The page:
There’s been a lot of discussion in the Reading Odyssey
community lately about wisdom, community and habits.
When we read the Bible, we saw that King Solomon got his
wisdom as a gift from God. Wisdom was a divine attribute of
the individual, who was either wise or not, and wise decisions
followed from that. The early Christians then borrowed their
approach to wisdom from the ancient Hebrews.
The Aristotle reading group is working through Nicomachean
Ethics. Aristotle presents a very different perspective. He
argues that being virtuous, good and wise is a result of
habits and actions, not intentions – within a community. We
had our first phone discussion on Nicomachean Ethics last week
(link to mp3 below).
In that discussion, reader Bill Swislow made a good comment
about how the ancient Greeks did not have a conception of
“inner states.” Bill argued that idea was not widespread until
much later when Christianity became the dominant religion of
the Roman Empire. For Aristotle, said Bill, ethics and
virtues were much more about the actions of people –
especially repeated actions or habits – within their
communities. One becomes wise by a long process of
practicing habits and building relationships.
Peter Bevelin, author of “Seeking Wisdom: From Darwin to Munger”, also delivered a lecture last week (he asked it not be recorded so we have no MP3). He agrees with Aristotle about wisdom as a habit and applies it to Darwin. Bevelin argues that Darwin was not a genius – that’s not why he developed such a profound theory. Rather, he says Darwin had outstanding thinking habits – and that he practiced observing, thinking, reading, conversing with close confidants and challenging his own assumptions – and that’s why he became so wise and developed one of the most important ideas in human history.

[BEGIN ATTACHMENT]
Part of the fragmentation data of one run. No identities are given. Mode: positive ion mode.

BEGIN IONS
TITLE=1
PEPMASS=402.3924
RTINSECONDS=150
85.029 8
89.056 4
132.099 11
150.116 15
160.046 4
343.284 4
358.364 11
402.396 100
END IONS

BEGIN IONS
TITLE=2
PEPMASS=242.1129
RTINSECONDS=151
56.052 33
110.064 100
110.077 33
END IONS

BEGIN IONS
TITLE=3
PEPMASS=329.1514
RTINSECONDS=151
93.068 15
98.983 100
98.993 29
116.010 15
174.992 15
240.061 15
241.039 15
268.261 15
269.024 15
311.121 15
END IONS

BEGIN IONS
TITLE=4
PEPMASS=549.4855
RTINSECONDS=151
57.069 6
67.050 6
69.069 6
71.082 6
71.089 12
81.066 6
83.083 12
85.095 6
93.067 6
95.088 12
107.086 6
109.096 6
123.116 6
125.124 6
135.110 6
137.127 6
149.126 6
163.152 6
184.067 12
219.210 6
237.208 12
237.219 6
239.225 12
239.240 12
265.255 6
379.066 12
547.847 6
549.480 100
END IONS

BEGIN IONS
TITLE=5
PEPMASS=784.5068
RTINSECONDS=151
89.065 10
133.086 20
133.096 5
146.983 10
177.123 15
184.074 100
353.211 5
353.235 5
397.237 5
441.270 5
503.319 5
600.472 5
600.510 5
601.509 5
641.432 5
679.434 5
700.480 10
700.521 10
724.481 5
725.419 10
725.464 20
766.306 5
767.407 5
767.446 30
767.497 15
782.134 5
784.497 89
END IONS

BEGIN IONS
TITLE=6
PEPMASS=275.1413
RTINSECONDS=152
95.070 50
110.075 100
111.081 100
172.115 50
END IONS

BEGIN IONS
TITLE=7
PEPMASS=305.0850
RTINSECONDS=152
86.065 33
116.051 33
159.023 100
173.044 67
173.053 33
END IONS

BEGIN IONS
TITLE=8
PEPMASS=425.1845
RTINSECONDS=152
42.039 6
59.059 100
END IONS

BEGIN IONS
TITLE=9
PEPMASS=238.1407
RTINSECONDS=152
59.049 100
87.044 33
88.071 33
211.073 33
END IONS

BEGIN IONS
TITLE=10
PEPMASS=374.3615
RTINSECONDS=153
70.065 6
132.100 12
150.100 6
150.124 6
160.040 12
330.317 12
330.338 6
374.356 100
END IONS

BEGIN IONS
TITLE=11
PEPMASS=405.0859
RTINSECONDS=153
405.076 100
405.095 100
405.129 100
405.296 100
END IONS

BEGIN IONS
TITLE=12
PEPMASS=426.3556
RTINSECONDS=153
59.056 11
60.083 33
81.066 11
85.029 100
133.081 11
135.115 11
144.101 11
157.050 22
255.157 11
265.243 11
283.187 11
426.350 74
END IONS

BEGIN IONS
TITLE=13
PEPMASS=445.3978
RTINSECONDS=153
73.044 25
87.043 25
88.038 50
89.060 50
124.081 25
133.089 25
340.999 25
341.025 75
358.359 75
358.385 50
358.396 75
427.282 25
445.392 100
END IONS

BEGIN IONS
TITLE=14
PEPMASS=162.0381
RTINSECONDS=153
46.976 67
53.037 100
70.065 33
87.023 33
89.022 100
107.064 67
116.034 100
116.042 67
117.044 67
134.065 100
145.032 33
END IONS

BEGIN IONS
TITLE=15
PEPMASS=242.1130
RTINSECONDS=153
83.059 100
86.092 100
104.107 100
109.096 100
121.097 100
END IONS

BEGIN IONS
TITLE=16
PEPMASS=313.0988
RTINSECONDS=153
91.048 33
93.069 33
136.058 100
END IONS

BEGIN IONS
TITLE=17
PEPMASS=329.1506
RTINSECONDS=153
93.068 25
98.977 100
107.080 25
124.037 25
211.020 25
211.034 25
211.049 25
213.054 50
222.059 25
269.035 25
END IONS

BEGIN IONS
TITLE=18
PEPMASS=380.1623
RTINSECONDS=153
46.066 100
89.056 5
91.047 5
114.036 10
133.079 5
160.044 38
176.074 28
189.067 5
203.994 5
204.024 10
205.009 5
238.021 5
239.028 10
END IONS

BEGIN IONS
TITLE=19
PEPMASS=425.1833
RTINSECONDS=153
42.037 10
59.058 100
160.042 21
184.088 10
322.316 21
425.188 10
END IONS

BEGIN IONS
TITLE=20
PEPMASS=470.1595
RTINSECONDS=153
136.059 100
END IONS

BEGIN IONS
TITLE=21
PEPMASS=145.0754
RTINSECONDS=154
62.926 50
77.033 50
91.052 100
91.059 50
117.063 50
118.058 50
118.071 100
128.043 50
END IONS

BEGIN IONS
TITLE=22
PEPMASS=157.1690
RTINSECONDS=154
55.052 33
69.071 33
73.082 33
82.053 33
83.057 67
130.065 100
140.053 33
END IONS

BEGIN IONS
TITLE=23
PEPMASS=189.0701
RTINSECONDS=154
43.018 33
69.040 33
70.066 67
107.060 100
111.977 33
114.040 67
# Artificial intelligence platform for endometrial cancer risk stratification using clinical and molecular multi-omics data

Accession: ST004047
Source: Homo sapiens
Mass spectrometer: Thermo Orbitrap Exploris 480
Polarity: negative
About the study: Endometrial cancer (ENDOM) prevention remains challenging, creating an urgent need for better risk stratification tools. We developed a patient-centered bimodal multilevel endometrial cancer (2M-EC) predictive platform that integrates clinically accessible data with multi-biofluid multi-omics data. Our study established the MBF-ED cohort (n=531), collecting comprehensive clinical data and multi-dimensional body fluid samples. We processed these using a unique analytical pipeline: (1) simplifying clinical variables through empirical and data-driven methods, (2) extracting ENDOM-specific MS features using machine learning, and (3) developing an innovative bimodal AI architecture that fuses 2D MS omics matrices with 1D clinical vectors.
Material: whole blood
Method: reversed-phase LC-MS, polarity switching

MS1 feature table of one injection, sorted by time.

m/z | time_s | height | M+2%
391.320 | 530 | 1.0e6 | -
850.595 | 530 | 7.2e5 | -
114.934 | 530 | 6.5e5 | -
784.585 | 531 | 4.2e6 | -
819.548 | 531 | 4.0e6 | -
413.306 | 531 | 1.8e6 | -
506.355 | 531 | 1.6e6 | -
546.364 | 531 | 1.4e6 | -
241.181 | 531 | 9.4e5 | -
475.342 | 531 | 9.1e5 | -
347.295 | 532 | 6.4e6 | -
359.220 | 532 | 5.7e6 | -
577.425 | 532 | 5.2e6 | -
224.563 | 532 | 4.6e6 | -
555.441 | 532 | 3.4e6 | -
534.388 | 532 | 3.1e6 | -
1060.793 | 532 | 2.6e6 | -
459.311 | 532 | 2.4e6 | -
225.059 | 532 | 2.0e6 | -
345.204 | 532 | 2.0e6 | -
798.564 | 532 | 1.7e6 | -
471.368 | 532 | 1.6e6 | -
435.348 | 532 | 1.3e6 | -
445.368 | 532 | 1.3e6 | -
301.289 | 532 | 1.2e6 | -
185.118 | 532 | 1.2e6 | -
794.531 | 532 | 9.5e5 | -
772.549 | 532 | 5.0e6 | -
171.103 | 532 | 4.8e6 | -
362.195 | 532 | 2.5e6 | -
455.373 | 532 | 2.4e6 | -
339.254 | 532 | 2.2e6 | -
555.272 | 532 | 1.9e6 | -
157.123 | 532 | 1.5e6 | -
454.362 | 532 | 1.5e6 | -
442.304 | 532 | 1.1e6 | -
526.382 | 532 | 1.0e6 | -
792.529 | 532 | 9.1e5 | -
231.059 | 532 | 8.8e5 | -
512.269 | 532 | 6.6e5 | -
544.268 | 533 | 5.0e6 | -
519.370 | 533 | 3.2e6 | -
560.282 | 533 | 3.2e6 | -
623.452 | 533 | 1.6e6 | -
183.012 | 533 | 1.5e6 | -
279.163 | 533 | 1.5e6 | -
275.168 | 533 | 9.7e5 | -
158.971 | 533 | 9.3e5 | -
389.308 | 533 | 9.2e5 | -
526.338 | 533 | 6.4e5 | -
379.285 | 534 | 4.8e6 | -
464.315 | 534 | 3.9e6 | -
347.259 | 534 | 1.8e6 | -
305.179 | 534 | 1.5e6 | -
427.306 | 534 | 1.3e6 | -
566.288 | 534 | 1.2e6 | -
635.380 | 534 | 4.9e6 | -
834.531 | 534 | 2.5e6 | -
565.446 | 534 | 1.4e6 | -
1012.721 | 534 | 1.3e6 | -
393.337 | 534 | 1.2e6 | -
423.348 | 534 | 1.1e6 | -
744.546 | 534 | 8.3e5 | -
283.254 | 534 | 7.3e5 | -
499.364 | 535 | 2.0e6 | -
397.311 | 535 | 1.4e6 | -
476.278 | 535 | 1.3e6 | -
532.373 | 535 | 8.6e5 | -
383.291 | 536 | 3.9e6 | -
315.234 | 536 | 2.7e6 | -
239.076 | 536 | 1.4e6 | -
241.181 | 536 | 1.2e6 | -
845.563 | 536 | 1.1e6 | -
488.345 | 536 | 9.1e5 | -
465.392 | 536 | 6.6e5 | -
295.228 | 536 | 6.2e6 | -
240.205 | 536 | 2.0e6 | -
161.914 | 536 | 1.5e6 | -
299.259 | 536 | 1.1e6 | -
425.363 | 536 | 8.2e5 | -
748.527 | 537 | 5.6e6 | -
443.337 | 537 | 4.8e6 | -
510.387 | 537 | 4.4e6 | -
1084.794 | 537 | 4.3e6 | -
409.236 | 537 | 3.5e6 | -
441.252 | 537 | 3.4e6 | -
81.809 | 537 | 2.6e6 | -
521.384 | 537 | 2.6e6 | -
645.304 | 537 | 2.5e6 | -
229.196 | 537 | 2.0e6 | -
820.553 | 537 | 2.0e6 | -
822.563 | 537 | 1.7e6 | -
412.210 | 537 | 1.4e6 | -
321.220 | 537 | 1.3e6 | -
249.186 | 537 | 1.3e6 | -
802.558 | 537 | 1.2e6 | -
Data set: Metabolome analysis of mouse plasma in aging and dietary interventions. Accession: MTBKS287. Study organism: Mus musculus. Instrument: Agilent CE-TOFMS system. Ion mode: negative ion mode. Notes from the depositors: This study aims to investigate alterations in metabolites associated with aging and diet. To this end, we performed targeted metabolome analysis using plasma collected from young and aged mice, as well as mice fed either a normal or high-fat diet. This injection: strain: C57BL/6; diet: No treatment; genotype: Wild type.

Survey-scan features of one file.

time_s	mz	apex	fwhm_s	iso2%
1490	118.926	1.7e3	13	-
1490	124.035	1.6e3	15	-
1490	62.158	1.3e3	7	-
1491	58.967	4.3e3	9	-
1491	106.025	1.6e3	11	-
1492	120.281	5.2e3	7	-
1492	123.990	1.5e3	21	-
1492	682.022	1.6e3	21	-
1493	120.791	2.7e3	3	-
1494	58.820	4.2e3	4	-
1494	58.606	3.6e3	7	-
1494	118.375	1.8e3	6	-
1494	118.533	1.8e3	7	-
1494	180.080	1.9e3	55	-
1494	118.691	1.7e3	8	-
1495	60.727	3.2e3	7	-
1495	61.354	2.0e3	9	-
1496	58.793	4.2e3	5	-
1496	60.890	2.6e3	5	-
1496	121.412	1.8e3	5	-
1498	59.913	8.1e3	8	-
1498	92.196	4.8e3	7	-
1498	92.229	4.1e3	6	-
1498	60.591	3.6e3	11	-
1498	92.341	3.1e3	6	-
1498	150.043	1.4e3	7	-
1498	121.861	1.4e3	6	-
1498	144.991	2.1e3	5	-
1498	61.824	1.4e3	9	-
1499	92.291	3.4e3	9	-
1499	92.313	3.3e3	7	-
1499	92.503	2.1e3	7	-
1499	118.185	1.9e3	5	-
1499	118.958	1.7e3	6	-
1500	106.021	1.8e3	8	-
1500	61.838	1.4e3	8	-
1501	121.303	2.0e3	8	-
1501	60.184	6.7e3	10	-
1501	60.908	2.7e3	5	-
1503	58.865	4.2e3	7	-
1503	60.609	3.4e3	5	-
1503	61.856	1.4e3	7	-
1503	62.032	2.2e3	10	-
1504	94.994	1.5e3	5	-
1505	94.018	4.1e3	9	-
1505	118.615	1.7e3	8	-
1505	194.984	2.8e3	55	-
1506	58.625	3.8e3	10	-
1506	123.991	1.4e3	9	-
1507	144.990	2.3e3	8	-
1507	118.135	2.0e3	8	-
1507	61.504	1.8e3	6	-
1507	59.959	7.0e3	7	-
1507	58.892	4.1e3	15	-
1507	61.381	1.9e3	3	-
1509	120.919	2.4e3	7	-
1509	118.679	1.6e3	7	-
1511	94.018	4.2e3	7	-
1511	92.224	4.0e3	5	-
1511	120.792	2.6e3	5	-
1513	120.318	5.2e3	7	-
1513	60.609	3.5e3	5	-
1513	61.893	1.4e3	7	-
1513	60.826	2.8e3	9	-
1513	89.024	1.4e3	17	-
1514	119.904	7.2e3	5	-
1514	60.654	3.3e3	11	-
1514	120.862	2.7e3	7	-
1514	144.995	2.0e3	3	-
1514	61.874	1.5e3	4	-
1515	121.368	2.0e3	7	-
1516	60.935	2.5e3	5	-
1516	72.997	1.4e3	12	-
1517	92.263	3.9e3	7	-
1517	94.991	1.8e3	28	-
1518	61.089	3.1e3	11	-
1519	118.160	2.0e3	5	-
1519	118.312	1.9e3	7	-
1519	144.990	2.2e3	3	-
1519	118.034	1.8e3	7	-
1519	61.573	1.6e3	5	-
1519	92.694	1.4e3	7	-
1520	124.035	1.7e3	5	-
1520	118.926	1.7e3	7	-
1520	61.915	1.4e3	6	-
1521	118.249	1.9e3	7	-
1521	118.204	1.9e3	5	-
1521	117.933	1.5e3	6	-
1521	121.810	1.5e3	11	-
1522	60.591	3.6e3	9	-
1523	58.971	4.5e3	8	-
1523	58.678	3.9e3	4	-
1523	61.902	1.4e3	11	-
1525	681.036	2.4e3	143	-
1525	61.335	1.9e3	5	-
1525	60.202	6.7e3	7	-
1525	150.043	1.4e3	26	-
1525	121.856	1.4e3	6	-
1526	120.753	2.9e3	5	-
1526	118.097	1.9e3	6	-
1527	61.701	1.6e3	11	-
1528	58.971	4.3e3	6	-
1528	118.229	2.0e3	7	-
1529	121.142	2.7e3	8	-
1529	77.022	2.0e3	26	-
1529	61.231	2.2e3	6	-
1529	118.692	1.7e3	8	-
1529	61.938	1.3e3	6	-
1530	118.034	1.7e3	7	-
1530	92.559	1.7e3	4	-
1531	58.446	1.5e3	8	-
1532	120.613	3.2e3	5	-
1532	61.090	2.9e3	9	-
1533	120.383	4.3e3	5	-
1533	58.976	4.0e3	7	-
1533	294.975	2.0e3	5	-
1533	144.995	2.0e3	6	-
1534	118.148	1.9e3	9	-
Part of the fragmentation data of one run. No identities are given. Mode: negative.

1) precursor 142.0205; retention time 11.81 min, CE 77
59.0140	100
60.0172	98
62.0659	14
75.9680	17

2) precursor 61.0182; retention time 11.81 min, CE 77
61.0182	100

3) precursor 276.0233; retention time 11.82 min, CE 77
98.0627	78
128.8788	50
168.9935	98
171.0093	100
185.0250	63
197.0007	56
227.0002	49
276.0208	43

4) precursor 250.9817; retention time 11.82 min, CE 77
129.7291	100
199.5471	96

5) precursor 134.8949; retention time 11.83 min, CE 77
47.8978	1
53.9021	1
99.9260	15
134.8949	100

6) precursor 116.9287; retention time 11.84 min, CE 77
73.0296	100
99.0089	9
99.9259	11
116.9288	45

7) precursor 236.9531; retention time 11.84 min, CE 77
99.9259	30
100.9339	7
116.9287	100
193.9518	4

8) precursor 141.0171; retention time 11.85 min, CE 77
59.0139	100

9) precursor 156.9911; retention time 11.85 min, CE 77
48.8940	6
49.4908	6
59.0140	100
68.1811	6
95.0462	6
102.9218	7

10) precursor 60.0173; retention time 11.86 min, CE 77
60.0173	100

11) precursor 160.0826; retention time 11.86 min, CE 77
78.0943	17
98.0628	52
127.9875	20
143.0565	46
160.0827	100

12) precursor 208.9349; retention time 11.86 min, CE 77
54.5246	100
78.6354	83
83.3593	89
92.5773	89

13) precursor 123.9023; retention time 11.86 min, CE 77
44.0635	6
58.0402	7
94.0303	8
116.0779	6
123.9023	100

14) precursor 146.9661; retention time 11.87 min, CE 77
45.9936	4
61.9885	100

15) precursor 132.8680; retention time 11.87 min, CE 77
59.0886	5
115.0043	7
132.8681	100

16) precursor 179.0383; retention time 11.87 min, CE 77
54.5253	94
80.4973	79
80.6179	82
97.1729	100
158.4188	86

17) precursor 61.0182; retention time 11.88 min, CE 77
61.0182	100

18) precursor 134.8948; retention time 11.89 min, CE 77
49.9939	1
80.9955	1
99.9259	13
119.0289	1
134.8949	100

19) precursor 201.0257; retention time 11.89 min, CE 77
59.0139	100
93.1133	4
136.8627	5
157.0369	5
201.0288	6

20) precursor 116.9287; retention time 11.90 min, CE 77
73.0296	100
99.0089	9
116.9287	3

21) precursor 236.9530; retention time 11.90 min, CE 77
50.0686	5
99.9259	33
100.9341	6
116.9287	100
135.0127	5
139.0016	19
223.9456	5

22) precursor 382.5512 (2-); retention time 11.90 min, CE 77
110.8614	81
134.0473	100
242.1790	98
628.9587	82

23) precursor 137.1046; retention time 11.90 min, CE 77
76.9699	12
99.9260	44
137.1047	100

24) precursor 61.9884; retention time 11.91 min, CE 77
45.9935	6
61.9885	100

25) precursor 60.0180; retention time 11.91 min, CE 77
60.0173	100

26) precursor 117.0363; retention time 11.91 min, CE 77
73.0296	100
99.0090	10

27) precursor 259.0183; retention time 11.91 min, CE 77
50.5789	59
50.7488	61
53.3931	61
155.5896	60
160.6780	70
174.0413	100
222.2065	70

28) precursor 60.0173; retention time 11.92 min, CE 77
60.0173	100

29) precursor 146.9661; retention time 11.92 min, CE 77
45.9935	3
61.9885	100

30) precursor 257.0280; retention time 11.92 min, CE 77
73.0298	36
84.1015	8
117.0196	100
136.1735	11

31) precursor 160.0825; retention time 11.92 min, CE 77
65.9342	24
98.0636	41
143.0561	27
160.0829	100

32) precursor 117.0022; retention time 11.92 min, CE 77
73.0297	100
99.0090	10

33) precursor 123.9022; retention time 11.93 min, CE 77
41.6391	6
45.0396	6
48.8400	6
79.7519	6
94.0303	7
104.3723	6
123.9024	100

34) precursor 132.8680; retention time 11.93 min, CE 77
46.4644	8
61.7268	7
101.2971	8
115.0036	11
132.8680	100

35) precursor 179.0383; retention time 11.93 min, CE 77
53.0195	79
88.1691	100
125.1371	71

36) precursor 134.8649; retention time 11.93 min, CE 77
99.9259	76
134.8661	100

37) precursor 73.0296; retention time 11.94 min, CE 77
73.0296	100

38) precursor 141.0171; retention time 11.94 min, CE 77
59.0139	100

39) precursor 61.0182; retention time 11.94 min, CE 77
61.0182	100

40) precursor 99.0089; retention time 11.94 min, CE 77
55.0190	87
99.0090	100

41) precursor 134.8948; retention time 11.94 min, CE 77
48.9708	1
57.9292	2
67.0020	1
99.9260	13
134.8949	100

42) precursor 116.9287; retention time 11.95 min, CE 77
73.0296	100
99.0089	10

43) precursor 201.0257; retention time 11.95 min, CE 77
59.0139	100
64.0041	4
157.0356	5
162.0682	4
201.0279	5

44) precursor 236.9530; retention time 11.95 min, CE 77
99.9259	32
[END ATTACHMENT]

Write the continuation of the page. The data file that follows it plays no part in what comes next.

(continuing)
The modern conception of wisdom owes much to the Biblical
tradition–it relates to it as an individual “state” or
“thing” that people have or don’t. For Aristotle, however, we
are wise because we create communities that read, reflect,
discuss and deliberate.
It certainly is true that each individual is endowed with
unique genes and a unique environment that helps express (or
not) those genes. And for those who are religious or spiritual,
there may be seen a divine endowment. Certainly, whatever
our beliefs, we can agree that we are not all equally endowed
– but that does *not* mean that we cannot all practice the habit of wisdom.
Here at the Reading Odyssey, we believe that we can involve
potentially millions of adults in reengaging their
intellectual curiosity – despite however wise or unwise they
believe themselves to be as individuals.
Participants don’t have to be smart to join a reading group or
lecture. Rather by developing the habit of regularly reading
and thinking and considering and questioning in a community,
folks can practice the habit of wisdom.
What do you think? Is wisdom a community habit rather than a
thing in an individual’s head? Is it an activity rather than
an inner state? Some combination?
– Aristotle reading group mp3
– Peter Bevelin’s talk – comments and links to interviews
and his book http://tinyurl.com/BevelinJune2009
– Register for Barry Schwartz’s talk